It seems to me the new ideas that succeed best seem to either fill a completely new niche or so radically alter our way of doing things that the tradeoff is acceptable. Examples of new-niche technology include the idea of text messaging and the internet, technologies even their own inventors did not foresee being used as they are. As far as reinventing existing technologies, the iPad was hardly the first tablet. Yet it reigns supreme.

If there was any procedure that could use a radical reinvention, it would be colonoscopy. So, the field is ripe for change. But, in what ways could it change? Could we screen the colon in a different way altogether, such as "virtual colonoscopy”", capsule, or fecal DNA? Some ideas are more promising than others. If we could know which polyps were important, we could ignore many of them. Yes, there have been progresses in that area, including high-resolution fluorescence and confocal endoscopy. Can we use chemoprevention to arrest polyp transformation? Well, we might slow it down but so far it's not enough.

Ultimately, if people have colon polyps, and the progression to cancer cannot be predicted or avoided, somehow we need to go in there and get them out. While there might be new developments in robotics, remote control devices, nanobots, etc., I believe that the existing culture of screening and therapeutic colonoscopy will not change as radically as everyone thinks. There is a vast infrastructure designed around the current system, and despite their being economic pressures to change, there will be even more economic pressures not to. Finally, people have accepted colonoscopy, they deal with the hassles, they often demand it when it is not indicated, they even brag about getting it done instead of it being taboo. As I said, the best ideas don't always win.

So is there a holy grail in colonoscopy? Is there a radical reinvention ready to happen that will change the way we do business? Yes. That missing piece of the puzzle is bowel prep. You know this because each of your patients tells you the same thing: "The procedure was easy, but doctor that prep!" This is the area I foresee radically changing the landscape of colonoscopy, not so much in what we do but how we accomplish it. I think colonoscopy is here to stay. What we need is not virtual colonoscopy. What we need is virtual bowel prep.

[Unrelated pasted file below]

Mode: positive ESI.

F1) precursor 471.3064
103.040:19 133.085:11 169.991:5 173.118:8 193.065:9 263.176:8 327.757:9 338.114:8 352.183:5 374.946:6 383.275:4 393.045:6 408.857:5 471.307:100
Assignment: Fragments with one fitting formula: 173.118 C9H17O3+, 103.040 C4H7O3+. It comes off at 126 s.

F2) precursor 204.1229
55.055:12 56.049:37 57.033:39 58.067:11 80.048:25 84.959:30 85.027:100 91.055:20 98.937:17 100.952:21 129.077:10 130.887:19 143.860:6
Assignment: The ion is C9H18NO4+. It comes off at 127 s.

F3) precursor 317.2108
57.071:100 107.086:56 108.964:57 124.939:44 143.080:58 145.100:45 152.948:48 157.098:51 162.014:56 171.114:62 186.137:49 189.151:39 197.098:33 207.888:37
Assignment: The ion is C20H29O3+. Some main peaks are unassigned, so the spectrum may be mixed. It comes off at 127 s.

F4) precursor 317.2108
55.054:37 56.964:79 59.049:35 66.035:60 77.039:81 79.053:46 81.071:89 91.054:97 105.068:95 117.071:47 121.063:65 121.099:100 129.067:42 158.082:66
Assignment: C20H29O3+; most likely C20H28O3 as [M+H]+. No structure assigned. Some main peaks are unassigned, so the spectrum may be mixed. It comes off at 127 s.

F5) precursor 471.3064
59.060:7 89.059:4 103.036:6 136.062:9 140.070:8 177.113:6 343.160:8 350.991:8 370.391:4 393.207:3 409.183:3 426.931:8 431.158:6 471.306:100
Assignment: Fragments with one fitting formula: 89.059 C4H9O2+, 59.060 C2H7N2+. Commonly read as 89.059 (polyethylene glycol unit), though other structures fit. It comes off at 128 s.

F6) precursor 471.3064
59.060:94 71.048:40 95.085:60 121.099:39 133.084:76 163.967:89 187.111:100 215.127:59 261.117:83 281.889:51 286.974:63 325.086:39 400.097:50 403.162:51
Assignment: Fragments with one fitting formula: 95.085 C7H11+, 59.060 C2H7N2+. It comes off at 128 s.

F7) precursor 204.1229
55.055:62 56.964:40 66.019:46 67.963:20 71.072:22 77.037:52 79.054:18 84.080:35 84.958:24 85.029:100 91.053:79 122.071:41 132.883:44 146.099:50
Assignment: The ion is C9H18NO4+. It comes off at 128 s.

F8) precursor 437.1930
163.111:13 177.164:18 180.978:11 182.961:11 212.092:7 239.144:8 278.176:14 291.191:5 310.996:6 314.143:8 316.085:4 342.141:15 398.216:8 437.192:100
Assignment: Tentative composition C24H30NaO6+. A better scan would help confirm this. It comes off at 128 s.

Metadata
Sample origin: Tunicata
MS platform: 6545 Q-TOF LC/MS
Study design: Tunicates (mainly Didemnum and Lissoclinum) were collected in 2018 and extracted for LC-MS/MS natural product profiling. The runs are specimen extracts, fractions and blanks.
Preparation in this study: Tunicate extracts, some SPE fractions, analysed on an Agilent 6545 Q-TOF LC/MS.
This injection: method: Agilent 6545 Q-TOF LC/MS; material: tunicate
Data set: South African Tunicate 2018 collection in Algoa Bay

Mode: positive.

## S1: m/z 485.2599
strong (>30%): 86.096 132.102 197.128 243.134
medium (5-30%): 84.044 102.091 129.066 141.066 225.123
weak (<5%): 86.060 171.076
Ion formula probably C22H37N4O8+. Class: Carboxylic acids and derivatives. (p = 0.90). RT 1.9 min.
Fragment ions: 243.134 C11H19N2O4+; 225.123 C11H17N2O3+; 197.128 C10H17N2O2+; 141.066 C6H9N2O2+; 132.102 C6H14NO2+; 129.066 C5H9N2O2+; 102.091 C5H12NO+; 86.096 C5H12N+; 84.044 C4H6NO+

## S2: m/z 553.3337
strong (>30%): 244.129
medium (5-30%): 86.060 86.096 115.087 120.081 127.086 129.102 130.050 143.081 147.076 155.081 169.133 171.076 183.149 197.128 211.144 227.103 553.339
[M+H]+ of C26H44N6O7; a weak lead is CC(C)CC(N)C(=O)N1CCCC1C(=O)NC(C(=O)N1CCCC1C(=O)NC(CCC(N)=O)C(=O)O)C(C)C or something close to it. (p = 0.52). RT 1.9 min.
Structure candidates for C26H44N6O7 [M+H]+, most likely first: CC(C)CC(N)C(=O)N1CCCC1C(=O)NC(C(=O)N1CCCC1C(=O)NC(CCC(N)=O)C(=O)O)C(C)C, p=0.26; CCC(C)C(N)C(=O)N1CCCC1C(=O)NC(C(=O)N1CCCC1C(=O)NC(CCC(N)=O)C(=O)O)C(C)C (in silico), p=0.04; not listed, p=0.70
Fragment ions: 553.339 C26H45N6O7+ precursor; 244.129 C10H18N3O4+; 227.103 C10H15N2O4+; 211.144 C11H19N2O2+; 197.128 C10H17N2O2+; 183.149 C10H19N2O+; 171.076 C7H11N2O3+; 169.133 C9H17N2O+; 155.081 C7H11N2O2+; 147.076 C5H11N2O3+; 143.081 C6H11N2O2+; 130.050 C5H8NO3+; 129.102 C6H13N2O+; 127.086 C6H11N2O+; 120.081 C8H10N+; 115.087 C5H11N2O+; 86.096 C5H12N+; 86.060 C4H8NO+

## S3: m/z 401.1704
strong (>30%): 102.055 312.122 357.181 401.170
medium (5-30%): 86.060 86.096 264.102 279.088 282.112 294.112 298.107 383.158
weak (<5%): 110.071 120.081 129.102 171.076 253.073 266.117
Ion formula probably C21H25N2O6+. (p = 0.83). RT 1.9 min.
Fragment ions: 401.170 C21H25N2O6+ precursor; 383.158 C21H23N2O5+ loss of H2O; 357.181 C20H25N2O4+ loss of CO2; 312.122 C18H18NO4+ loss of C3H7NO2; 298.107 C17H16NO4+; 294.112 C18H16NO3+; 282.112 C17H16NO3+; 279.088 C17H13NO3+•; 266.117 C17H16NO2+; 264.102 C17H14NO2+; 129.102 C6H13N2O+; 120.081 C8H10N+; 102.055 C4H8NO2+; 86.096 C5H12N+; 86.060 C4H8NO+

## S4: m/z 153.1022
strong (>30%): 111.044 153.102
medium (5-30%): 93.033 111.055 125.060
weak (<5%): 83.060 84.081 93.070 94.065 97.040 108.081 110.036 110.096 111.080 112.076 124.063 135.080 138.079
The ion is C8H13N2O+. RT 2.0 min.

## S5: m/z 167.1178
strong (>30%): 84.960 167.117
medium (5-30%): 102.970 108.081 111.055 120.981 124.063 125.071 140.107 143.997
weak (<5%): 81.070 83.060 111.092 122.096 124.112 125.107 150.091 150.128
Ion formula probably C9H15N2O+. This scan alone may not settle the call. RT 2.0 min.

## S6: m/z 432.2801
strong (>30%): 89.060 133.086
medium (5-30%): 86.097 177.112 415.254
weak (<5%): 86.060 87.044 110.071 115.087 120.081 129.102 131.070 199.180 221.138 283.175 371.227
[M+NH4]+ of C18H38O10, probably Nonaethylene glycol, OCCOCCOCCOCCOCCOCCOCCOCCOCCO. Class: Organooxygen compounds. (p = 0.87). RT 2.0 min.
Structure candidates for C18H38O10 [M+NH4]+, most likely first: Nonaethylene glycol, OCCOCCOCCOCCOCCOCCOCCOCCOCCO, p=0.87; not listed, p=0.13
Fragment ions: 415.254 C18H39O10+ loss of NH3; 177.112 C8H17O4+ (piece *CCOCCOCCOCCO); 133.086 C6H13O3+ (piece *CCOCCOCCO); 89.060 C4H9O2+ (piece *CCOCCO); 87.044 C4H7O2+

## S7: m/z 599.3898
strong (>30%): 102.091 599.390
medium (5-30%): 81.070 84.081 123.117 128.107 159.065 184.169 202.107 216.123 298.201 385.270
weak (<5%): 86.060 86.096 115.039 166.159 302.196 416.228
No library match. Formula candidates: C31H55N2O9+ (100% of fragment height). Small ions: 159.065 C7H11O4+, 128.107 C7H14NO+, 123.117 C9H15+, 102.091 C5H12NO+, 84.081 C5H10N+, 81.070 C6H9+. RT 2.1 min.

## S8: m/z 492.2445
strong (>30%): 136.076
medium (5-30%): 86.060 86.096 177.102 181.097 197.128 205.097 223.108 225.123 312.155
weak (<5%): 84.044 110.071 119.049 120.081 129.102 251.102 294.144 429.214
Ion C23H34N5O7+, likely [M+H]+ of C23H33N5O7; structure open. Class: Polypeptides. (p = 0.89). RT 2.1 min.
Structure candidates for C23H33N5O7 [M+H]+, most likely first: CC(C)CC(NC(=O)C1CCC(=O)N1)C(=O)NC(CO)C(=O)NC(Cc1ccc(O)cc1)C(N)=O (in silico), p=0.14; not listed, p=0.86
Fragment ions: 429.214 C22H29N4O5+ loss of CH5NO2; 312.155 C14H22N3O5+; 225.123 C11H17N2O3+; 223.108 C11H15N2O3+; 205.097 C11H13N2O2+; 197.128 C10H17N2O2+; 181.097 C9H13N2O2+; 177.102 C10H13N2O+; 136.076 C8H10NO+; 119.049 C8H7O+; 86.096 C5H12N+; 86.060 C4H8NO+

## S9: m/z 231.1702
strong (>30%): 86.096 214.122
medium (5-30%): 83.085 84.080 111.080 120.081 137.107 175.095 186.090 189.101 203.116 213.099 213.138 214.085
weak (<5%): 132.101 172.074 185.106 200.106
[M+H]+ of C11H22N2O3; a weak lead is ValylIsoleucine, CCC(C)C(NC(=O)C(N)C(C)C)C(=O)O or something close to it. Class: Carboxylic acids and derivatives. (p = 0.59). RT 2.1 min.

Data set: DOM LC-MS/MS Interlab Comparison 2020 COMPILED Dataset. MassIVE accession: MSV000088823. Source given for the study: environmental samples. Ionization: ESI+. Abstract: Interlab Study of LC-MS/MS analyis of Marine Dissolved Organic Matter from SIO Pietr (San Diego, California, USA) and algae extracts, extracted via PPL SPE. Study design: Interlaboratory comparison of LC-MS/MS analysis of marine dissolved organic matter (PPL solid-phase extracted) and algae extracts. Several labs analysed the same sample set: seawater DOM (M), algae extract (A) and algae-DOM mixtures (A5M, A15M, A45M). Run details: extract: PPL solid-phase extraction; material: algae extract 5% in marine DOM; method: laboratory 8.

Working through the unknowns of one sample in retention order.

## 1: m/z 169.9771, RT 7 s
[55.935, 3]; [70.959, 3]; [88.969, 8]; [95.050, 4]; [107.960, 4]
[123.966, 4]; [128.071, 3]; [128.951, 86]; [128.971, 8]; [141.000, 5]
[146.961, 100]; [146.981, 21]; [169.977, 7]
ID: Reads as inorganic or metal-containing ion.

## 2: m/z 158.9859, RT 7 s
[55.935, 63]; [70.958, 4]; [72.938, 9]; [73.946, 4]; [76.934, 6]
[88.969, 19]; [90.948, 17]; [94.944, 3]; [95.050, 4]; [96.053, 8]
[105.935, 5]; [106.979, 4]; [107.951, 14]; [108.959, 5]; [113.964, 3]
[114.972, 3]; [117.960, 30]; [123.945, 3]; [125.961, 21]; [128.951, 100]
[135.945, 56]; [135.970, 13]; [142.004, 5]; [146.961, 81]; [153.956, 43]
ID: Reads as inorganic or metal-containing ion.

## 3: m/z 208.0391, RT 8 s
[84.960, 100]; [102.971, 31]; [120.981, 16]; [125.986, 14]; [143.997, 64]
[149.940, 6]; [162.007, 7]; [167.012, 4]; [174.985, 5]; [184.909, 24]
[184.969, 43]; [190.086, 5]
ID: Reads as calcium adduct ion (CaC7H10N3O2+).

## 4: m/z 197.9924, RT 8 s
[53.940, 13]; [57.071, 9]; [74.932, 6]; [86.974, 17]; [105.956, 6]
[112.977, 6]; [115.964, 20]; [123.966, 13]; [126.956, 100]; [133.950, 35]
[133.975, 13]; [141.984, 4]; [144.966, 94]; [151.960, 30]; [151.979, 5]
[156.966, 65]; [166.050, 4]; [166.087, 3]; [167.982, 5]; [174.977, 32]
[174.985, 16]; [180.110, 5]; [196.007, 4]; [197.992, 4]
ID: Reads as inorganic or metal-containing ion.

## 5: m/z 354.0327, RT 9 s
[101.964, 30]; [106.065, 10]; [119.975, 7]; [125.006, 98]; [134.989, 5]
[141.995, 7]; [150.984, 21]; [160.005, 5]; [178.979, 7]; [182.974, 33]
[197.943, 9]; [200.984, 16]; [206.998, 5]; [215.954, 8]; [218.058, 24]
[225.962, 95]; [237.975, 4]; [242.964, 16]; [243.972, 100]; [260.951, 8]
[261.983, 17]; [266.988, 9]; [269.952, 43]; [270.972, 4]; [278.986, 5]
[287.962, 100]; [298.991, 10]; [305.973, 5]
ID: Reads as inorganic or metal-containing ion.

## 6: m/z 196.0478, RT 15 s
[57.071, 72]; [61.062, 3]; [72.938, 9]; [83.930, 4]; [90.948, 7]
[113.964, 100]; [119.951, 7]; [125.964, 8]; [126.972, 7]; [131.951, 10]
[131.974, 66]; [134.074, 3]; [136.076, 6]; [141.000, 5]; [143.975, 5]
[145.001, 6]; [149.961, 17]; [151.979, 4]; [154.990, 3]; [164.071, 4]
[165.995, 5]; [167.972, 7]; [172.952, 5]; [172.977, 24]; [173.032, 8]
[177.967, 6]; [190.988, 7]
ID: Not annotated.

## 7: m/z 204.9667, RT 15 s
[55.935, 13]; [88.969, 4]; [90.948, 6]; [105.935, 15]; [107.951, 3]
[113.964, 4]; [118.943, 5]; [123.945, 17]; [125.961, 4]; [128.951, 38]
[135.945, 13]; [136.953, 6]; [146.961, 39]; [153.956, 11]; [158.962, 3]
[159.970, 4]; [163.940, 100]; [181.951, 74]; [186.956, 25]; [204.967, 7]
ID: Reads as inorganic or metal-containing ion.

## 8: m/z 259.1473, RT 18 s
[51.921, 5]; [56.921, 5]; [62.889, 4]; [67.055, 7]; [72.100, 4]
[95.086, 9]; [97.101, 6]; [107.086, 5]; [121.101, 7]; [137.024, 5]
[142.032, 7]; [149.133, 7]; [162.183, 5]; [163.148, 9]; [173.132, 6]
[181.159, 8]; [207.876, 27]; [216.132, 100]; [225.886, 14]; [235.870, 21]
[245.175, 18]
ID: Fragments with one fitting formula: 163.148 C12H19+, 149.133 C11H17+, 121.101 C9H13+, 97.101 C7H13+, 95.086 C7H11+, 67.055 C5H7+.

Karen Simon, MD, Ventura County Gastroenterology (Camarillo, Calif.): Colorectal cancer is often considered the most preventable, yet least prevented cancer in the United States,Dr. Karen Simon largely due to lack of compliance with regular screening. This is unfortunate because when it comes to colon cancer screening, we have the rare opportunity to actually prevent cancer from ever forming. However, this only works when patients are getting screened regularly. Colonoscopy is the gold standard when it comes to screening, however we know the prep and procedure involved can stand in the way of people getting screened regularly and diagnosed when cancer or pre-cancer is most treatable or preventable. And still, there is a subset of patients who cannot undergo colonoscopy.  

While colonoscopy is always offered as an option, I firmly believe the best test is the one that gets done. Other less invasive or non-invasive screening methods are available for patients who cannot or simply will not undergo colonoscopy.  A new FDA-approved test, Cologuard, looks for both altered DNA and blood biomarkers associated with colorectal cancer and pre-cancer in the stool. Cologuard is an exciting new option available by prescription through a physician and does not require the same dietary restriction or bowel prep associated with colonoscopy and other more invasive screening methods. The patient can take the test in the privacy of their own home and mail their sample back to the lab for testing. If the test yields a positive result, a follow-up colonoscopy is recommended. While not a replacement for colonoscopy, Cologuard serves as another tool for clinicians to offer patients, in an effort to get them screened.